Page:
What Soul Reaver does especially right is successfully immerse the player into its world. This is done possibly by involving the player with the very architecture of the world : Moving blocks here and there, switching planes so that structures can warp and become accessible, Crystal Dynamics makes you really feel like you’re a part of their world, especially when there’s so many secrets that you begin looking at every wall for a loose block that you might be able to move or something else to interact with that may or may not open a new area.

Things start looking trippy in the spectral world.

 The music also reflects this larger focus on the ambient, sounding more like hymns and other slow meditative pieces. Even the musical main attraction : Ozar Midrashim and its many variations comes off as sinister/placid. Like the Blood Omen soundtrack, sound effects are used in the music to great effect. Instead of the screams and lightning of Blood Omen, however, Ozar Midrashim uses horse sounds… it’s a lot more awesome than I just made it sound though, seriously.  The problem is there’s a variation of this track for everything : The ruins of Raziel’s clan, the main theme, fighting against Kain, it’s everywhere with more or less of a pulse and emphasis on the horse.  My favorite of them is here, although in a greatly reduced quality cause of Youtube and perhaps recording medium, but it’s still awesome!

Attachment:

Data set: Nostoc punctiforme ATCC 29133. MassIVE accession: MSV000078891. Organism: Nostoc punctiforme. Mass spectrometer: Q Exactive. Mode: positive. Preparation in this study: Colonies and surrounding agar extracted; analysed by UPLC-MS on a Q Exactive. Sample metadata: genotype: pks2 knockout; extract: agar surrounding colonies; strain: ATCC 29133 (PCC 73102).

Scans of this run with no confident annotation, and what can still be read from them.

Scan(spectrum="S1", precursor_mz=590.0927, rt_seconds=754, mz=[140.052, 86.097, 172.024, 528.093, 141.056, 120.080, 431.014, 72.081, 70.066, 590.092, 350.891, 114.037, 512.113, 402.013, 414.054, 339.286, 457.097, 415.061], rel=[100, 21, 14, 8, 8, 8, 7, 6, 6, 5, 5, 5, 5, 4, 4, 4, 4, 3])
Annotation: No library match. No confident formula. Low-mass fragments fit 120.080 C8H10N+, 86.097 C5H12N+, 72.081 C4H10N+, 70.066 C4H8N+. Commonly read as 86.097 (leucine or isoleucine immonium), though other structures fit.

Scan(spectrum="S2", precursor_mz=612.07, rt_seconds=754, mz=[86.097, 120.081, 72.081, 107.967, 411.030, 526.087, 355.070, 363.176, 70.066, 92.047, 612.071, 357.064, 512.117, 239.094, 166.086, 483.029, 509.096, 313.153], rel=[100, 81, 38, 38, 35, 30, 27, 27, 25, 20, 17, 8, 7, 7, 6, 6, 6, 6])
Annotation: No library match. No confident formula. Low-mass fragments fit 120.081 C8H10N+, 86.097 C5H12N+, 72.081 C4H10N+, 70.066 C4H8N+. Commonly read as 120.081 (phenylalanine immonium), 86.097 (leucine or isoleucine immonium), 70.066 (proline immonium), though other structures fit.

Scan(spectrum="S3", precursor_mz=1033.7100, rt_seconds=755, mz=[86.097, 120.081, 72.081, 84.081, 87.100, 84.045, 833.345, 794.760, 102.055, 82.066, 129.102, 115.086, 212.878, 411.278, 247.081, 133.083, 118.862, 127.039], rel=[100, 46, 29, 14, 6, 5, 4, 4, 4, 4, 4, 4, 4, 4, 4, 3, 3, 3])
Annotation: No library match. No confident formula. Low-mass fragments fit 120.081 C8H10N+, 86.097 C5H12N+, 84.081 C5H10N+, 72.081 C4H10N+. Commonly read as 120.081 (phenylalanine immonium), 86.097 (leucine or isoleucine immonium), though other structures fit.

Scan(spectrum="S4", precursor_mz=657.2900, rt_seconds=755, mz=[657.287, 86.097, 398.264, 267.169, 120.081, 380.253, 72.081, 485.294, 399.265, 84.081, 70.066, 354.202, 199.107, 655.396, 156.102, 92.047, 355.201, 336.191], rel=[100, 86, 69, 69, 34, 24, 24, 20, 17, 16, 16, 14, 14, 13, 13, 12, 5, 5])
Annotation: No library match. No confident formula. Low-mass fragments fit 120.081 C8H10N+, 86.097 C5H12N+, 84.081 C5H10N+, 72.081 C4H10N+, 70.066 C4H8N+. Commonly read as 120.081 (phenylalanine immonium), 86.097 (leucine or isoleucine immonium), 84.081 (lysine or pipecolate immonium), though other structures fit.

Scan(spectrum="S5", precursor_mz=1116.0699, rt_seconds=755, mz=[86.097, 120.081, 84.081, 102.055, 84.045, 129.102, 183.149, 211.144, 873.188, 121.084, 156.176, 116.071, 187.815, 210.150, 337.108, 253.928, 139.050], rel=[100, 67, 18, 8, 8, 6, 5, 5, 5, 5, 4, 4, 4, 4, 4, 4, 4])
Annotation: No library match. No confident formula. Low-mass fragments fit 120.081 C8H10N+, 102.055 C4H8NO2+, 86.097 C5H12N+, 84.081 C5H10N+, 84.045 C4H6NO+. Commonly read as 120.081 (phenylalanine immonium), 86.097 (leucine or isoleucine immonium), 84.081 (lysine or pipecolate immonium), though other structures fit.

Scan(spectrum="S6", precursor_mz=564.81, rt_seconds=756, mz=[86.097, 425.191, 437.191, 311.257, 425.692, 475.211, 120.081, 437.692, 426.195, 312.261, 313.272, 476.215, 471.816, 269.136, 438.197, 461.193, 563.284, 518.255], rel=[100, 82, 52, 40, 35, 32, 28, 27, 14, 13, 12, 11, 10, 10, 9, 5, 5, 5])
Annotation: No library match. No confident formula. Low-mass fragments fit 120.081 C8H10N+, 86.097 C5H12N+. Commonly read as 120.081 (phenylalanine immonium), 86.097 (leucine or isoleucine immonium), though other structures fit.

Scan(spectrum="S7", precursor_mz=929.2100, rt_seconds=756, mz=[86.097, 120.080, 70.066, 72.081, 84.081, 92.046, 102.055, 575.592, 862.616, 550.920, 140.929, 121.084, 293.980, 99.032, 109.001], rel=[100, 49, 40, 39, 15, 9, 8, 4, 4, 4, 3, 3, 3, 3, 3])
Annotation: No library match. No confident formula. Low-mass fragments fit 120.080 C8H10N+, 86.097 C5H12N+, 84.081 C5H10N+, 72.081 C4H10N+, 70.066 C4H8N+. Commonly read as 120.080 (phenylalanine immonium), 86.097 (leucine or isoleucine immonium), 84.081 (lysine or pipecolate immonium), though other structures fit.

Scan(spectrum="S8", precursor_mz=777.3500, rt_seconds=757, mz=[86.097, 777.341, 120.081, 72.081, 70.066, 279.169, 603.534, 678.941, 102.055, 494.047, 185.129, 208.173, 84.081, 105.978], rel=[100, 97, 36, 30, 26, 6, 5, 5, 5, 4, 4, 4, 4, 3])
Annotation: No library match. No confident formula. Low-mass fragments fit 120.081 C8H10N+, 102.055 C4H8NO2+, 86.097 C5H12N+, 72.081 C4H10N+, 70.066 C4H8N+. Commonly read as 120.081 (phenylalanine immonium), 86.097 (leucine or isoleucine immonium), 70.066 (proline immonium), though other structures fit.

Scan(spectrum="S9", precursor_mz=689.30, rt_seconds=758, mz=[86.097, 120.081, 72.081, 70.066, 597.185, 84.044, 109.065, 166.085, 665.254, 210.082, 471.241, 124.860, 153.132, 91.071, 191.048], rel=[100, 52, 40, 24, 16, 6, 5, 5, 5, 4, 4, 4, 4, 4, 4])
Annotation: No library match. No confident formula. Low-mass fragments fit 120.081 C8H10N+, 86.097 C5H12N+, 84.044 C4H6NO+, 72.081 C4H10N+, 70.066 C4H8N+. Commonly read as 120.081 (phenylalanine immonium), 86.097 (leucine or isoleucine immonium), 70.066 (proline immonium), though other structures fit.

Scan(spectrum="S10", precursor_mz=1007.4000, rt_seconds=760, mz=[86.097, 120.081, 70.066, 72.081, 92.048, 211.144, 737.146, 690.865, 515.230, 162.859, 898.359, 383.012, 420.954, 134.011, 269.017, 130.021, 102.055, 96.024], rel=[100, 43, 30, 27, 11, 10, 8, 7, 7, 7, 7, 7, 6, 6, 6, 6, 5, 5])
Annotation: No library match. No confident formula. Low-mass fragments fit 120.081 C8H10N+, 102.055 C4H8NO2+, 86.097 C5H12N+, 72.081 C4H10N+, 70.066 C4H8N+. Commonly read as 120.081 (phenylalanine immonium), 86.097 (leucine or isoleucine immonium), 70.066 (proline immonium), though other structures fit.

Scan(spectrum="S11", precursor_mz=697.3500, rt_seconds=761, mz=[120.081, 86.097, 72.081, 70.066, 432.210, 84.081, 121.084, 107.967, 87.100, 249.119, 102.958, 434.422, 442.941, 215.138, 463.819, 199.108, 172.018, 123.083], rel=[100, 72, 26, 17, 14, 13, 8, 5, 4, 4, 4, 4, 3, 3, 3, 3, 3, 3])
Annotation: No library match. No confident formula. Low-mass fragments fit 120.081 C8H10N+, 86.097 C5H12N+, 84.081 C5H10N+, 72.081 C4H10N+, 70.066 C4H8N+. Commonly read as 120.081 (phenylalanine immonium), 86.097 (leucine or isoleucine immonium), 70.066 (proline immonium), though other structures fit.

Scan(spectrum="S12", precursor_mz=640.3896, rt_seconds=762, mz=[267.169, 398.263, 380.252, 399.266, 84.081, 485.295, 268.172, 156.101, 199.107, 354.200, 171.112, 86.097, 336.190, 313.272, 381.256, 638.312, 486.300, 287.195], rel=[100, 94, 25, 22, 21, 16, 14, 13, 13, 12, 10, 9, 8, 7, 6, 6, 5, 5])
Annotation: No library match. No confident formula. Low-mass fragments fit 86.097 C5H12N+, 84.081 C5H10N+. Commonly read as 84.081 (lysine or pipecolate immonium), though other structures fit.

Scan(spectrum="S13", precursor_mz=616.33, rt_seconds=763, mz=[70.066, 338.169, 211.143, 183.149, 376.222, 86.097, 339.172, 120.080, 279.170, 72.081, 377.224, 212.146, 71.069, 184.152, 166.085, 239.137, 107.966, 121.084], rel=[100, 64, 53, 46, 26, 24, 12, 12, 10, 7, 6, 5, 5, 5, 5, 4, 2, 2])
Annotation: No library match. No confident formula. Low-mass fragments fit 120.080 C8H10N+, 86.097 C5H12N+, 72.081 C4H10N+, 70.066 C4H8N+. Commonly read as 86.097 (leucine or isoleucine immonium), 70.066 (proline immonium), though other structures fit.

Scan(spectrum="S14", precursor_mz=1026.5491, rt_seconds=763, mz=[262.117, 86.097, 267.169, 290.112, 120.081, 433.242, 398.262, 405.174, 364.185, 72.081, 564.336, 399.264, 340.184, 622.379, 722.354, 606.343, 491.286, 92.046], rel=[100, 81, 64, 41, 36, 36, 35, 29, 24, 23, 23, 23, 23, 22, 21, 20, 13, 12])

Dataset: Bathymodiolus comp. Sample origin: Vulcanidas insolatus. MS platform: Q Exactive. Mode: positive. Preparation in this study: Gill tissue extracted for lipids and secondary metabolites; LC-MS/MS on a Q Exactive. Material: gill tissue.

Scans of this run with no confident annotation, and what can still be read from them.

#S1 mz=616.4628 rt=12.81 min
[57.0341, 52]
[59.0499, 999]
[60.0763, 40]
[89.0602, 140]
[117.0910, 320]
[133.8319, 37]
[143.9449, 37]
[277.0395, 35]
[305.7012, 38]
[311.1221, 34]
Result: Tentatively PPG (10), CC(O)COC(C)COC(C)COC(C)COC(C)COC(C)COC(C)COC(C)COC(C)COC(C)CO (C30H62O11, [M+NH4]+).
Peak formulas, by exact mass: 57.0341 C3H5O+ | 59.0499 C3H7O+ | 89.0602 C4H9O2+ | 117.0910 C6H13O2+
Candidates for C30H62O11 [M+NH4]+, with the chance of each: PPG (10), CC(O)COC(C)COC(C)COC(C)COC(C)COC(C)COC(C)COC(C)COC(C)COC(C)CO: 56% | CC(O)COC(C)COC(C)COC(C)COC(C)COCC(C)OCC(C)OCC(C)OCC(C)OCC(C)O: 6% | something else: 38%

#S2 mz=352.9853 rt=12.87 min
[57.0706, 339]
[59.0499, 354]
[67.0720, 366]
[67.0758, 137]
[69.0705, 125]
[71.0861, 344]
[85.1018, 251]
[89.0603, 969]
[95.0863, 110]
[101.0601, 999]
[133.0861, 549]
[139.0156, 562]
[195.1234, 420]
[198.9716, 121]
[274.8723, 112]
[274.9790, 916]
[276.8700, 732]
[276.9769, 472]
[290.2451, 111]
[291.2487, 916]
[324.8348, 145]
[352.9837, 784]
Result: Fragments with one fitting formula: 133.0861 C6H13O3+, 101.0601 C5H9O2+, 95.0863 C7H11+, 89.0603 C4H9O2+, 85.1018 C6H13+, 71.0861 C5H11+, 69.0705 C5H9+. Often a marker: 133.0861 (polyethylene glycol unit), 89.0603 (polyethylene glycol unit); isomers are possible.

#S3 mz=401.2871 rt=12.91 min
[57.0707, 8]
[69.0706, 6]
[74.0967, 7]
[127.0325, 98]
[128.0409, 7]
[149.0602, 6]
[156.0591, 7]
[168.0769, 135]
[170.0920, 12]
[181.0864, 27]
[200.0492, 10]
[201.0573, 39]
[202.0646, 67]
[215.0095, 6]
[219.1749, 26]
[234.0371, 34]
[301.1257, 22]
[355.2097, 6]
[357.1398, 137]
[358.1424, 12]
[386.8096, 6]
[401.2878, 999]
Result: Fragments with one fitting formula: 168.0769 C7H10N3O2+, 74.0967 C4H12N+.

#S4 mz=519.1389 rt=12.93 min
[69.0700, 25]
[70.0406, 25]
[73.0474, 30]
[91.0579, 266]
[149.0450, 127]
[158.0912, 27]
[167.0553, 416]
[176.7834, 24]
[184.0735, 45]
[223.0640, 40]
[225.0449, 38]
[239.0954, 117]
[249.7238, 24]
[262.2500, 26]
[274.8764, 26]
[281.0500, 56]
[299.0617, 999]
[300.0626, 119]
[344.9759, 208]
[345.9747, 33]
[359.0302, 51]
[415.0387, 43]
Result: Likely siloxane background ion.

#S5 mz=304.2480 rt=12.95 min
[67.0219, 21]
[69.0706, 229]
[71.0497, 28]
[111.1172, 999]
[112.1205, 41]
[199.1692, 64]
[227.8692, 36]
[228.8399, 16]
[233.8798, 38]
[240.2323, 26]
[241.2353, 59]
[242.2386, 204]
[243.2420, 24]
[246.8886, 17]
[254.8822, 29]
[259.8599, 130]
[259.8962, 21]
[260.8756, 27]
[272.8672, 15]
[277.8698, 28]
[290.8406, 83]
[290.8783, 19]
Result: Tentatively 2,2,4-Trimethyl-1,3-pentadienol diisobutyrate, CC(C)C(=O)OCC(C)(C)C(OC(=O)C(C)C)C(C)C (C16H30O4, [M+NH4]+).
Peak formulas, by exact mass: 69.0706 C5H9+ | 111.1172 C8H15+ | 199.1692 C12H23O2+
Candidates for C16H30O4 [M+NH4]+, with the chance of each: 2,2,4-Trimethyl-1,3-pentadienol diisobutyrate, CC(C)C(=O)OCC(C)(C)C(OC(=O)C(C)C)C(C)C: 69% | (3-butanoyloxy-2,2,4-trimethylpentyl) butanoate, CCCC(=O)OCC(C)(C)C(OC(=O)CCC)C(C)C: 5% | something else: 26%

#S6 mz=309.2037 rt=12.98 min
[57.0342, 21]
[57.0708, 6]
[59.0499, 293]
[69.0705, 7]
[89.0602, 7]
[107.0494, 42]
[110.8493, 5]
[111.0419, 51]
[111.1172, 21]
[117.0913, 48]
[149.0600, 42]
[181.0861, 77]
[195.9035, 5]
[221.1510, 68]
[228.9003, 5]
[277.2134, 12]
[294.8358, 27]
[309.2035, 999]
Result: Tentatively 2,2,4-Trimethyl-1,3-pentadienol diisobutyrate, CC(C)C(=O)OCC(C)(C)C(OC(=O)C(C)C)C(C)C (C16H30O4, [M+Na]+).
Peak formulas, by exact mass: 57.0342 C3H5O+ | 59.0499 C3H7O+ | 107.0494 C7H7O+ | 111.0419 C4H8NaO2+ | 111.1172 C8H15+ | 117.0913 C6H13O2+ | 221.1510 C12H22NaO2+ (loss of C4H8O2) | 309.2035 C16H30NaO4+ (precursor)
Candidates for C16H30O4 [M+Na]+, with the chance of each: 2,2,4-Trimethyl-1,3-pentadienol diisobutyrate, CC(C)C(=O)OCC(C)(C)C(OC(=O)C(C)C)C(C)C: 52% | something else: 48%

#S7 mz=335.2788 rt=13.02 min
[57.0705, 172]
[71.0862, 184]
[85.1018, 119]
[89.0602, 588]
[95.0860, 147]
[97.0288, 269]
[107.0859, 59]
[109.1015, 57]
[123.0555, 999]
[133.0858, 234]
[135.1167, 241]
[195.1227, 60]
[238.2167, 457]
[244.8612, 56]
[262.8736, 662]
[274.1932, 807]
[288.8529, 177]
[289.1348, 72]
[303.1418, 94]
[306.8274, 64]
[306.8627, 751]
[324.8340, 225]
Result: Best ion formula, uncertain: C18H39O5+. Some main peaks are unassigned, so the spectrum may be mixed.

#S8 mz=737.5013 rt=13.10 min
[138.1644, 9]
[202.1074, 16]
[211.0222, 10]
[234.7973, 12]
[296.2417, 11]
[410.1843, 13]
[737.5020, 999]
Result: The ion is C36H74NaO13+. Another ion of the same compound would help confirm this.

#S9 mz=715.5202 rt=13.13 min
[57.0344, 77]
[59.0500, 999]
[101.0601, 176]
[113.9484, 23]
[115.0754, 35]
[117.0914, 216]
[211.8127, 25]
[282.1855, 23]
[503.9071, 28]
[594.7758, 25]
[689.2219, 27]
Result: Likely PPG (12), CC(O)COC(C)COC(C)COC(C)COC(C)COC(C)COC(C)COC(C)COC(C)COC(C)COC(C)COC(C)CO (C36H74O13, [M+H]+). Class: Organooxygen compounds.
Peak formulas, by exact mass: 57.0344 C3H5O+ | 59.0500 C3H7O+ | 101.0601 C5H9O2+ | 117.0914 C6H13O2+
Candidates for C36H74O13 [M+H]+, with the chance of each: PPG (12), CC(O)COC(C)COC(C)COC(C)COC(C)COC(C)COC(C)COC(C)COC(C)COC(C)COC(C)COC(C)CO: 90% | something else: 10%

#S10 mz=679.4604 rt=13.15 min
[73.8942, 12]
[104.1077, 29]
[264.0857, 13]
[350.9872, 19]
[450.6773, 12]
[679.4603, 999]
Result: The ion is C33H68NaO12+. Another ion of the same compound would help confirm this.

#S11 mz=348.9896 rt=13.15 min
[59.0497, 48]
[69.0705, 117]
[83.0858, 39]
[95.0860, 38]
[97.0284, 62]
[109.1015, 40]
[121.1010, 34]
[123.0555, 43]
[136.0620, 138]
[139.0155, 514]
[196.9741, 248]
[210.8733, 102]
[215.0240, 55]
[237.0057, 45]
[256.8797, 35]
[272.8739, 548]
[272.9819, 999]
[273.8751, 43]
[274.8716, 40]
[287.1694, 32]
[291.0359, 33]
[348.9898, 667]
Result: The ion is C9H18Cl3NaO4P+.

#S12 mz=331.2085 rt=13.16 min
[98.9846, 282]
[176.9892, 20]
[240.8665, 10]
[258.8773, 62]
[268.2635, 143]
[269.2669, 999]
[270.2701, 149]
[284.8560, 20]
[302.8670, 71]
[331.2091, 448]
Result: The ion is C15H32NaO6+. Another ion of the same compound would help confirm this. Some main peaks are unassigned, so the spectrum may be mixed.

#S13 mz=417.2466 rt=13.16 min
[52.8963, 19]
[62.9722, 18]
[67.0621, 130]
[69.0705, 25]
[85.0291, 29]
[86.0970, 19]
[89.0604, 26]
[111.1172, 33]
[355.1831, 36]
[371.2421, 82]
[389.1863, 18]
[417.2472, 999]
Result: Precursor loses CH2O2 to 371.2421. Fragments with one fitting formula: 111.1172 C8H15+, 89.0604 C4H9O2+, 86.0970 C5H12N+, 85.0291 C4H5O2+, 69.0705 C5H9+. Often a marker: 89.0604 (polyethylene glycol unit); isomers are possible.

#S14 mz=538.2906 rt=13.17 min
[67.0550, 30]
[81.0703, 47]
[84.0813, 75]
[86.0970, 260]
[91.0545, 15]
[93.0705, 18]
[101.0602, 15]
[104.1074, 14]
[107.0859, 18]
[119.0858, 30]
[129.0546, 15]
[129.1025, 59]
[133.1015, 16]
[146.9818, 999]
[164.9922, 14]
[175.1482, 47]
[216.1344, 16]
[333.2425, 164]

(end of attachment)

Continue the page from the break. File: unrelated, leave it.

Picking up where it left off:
Less attention grabbing tracks do the exact same thing, making the overall soundtrack perfect for the game it represents : absorbing and relaxing.  One of my more memorable nights, I just left the game on overnight with this repetitive yet soothing track (again, in better quality) playing.

 If you need heavy action and constantly tense battles in your games, this is probably not something you would enjoy, but if you’re a little more like me and don’t mind spending unnecessary amounts of time exploring a room to figure out how to progress, you should feel right at home. Soul Reaver might feel different because of the change in developers, but it’s still a great adventure that leaves me tempted to start up Soul Reaver 2… maybe during the summer when I’m not taking classes.

2 thoughts on “Review in Progress #7 – Legacy of Kain : Soul Reaver (PS1)

  1. Pingback: Review in Progress Top Ten : Episode 1 (Reviews 1 – 10) | The Wired Fish

  2. Pingback: Review in Progress #11 : Legacy of Kain : Soul Reaver 2 (PS2) | The Wired Fish